Government Mammography Task Force Vs. You
Top 9 Reasons Why the Government Panel Recommendations on Mammography are Bad for Your Health
If the 2009 USPSTF (U.S. Preventive Services Task Force) recommendations are followed, as many as 30% of breast cancer deaths will be in women who could have been saved. The USPSTF knew this when they issued their report.
1. The Task Force’s own data shows that the most lives are saved by starting mammography screening at age 40, but they chose to ignore that data. They made a value judgment as to how much a woman’s life is worth. The science clearly shows that starting annual screening at age 40 saves more lives, and the Task Force does not dispute that fact.
2. The panel was charged with the task of finding a way to cut healthcare costs, NOT with saving the most lives. You are a statistic in this form of public health decision-making, not a person. The Task Force is asking young, productive women to “take one for the team.”
3. There was not a single expert in breast cancer on the panel. Experts’ input was not even sought out.
4. The suggestion that screening between 40 and 50 should be reserved for women at high risk is absurd. Perhaps the Task Force is not aware that the vast majority of women diagnosed with breast cancer each year (75-90%!) are NOT at high risk.
5. The Task Force was more concerned with women’s supposed “anxiety” over possibly being called back for additional pictures or having a benign needle biopsy than with death by breast cancer. Yet the supposed “harms of screening” pale in comparison to the harms of not being screened.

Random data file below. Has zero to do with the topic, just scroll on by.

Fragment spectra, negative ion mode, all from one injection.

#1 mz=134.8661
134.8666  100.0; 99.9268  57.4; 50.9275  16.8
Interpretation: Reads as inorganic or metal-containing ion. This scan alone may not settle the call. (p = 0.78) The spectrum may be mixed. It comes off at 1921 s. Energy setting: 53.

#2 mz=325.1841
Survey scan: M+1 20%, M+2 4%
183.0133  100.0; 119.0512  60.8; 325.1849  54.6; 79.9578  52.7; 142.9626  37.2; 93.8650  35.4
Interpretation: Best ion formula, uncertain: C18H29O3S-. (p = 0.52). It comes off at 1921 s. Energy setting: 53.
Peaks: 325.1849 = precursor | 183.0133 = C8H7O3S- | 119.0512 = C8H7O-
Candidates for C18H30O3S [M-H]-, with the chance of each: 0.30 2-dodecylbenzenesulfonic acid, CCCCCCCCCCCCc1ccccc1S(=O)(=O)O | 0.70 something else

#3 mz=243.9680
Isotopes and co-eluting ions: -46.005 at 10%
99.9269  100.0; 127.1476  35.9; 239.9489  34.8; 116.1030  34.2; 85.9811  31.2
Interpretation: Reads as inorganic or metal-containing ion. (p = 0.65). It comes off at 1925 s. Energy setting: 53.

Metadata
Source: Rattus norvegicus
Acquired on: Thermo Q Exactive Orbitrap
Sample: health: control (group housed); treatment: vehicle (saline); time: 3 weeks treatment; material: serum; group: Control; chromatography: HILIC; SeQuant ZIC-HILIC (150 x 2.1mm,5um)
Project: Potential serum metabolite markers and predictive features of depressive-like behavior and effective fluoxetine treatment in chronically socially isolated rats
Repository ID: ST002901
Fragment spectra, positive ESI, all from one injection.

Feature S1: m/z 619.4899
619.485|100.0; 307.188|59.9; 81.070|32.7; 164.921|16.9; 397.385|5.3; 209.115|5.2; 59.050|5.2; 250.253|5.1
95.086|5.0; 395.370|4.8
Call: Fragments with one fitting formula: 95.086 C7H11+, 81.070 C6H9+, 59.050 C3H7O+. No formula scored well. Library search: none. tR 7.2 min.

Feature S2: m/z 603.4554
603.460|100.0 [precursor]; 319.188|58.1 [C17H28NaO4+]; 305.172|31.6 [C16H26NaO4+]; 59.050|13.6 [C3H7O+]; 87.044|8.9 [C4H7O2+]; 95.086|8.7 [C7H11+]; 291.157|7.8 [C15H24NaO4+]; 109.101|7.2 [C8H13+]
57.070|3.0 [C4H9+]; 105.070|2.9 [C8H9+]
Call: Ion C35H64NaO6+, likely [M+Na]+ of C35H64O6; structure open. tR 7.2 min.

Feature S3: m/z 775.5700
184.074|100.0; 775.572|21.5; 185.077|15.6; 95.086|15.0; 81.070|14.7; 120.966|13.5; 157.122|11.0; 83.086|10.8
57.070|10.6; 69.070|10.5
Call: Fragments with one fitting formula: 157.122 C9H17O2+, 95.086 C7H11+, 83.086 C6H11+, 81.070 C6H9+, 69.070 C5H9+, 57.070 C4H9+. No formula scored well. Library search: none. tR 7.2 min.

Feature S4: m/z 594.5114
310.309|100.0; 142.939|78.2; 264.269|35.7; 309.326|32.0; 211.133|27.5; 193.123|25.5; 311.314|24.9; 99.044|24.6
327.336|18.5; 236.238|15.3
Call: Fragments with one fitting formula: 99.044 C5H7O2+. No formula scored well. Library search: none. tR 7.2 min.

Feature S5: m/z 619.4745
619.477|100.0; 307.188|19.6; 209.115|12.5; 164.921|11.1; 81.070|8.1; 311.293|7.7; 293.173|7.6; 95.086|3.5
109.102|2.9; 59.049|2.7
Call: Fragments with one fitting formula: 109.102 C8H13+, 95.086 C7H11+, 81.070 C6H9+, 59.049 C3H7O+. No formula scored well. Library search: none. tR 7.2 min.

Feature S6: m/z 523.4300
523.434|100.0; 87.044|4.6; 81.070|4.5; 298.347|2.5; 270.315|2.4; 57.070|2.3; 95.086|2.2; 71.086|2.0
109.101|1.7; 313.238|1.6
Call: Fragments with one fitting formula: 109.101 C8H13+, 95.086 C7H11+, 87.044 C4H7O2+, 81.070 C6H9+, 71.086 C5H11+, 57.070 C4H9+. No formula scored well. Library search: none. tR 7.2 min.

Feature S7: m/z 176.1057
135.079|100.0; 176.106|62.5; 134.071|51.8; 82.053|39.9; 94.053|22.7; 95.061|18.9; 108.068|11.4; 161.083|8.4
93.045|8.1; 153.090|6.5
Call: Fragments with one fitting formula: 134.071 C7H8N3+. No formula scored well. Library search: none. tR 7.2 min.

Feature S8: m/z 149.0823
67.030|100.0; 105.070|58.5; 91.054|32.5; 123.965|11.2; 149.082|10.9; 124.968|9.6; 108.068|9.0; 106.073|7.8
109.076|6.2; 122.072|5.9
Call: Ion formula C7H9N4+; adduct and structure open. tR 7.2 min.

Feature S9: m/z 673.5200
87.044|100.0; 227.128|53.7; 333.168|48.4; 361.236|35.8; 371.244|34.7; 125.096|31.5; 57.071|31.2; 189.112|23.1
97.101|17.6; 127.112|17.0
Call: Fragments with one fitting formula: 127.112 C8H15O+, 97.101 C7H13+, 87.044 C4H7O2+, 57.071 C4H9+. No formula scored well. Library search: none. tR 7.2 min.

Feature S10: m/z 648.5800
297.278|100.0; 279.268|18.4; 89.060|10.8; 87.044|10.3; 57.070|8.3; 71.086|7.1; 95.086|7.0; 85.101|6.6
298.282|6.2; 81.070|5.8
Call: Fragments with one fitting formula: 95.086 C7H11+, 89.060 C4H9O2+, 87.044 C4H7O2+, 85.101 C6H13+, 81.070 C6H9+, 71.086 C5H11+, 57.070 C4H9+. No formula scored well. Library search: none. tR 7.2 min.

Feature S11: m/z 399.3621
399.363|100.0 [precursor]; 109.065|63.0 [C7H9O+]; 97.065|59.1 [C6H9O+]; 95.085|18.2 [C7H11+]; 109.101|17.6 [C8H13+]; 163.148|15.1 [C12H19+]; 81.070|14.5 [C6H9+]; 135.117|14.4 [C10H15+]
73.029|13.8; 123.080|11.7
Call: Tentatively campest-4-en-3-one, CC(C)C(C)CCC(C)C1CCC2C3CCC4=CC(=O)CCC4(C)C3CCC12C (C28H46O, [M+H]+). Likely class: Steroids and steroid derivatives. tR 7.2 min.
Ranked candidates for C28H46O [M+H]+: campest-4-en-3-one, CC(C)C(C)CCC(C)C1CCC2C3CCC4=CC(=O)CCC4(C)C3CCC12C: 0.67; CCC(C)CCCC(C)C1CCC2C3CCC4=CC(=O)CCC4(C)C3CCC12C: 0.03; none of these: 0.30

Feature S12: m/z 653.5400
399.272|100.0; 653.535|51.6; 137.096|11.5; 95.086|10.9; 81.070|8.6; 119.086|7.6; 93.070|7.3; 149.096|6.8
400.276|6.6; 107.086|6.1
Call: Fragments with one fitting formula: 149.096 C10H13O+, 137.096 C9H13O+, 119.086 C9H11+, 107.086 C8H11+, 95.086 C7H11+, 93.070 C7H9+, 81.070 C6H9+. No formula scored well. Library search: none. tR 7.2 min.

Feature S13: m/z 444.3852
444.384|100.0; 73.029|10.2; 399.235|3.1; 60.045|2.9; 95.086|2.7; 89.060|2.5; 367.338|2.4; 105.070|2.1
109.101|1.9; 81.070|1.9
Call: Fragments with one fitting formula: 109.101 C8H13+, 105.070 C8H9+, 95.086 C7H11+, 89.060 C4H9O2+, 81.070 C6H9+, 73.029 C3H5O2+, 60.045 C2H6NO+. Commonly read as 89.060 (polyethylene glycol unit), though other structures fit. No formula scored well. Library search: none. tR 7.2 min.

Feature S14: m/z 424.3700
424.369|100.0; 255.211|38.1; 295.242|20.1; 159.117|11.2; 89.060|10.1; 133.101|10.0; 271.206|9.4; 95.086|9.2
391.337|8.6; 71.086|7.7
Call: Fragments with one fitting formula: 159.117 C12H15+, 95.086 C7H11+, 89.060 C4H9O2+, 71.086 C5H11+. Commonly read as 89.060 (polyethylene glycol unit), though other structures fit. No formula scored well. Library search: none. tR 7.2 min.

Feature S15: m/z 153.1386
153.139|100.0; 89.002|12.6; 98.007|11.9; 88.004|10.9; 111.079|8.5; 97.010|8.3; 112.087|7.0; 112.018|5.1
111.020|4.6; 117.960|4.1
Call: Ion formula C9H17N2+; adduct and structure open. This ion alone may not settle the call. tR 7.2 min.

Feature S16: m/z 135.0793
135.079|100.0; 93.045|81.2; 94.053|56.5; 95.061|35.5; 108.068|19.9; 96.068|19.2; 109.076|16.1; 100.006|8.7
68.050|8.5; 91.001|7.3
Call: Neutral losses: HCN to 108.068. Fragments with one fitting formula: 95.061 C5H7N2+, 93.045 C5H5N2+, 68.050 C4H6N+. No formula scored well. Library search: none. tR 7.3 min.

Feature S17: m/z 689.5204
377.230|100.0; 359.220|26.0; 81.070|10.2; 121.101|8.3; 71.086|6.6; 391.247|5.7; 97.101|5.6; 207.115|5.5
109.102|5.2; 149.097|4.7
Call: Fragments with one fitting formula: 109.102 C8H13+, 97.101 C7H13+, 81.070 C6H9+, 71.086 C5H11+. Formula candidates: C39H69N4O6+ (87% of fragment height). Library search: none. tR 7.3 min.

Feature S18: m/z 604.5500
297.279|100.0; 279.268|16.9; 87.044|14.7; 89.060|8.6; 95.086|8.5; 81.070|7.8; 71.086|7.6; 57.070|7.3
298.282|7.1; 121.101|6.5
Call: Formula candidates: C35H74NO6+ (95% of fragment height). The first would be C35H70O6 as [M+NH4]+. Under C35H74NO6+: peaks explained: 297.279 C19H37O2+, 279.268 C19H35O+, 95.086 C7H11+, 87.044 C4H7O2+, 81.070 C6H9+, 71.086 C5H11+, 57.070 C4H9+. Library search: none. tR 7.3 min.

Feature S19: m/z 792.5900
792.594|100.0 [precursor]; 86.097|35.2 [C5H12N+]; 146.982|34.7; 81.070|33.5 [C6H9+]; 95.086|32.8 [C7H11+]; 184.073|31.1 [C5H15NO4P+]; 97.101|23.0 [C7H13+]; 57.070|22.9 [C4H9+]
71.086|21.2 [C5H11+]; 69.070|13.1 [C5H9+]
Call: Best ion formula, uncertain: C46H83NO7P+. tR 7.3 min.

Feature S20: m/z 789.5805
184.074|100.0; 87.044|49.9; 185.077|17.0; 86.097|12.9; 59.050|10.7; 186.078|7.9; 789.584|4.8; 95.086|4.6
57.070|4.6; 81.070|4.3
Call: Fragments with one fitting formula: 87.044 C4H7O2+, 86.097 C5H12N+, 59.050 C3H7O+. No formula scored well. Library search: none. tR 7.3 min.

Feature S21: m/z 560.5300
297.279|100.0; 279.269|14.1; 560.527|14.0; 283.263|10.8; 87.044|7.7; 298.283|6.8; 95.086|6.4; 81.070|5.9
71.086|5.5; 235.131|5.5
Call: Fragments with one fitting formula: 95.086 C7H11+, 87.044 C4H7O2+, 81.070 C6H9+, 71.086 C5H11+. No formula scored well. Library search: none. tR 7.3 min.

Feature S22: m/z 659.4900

6. The harms to an individual woman and her family as well as the harm to society, by losing women in their 40’s, important years when many women have children who need them and they are often working productively in our economy to support their families, are completely overlooked by the Task Force. This is a HUGE COST. If you know of a family where the mother has died young, you know what suffering this brings.
7. The only value of mammography, according to the Task Force, is avoiding death from breast cancer. They completely ignore the value of finding a cancer early enough so that a woman can have a better cosmetic outcome after her surgery, and she might be able to avoid having chemotherapy, resulting in much less suffering. An early cancer is also treated much less expensively than a late stage cancer, yet this was also ignored by the panel.
8. The Task Force argues that there are some cancers that will not become life-threatening, and thus finding them and treating them is worthless. But WE DON’T KNOW at this point which cancers will progress and which won’t – we’d just be guessing, and gambling with women’s lives. Until science can reliably tell us this crucial information, I’d rather err on the side of “over-treatment” than take the big risk of “under-treating.”
9. Recommending against women being taught to do self-examinations, and recommending that a woman’s doctor not perform annual breast examination on her, is completely irresponsible and ludicrous. Would the Task Force prefer that a breast cancer be discovered when the tumor has broken through the skin and is fungating and ulcerating from the breast? Here’s what that looks like on a breast MRI. This is a 79-year-old woman who never had a mammogram, and who ignored large lumps in her breasts for several years. She didn’t go to the doctor until the cancer in the right breast started to break through the skin, and the smell was unavoidable:
DON’T TAKE ONE FOR THE TEAM! Breast cancer is the number one cause of death for women age 35-50. Don’t let a government panel determine your fate.
- Annual mammograms starting at age 40.
- Physical breast exam performed by your doctor every year
- Monthly breast self-examination Don’t Be Shy – Know Your Breasts!
- Find out your breast density, and have an additional test (ultrasound or MRI) each year if you are dense What Breast Density Means to You.
- Know if you are at high risk for developing breast cancer in your lifetime How Do I Know If I’m High Risk?
1. Kopans DB. The 2009 U.S. Preventive Services Task Force Guidelines Ignore Important Scientific Evidence and Should be Revised or Withdrawn. Radiology 2010;256:15-20.
2. Hendrick RE, Helvie MA. United States Preventive Services Task Force Screening Mammography Recommendations: Science Ignored. AJR Am J Roentgenol. 2011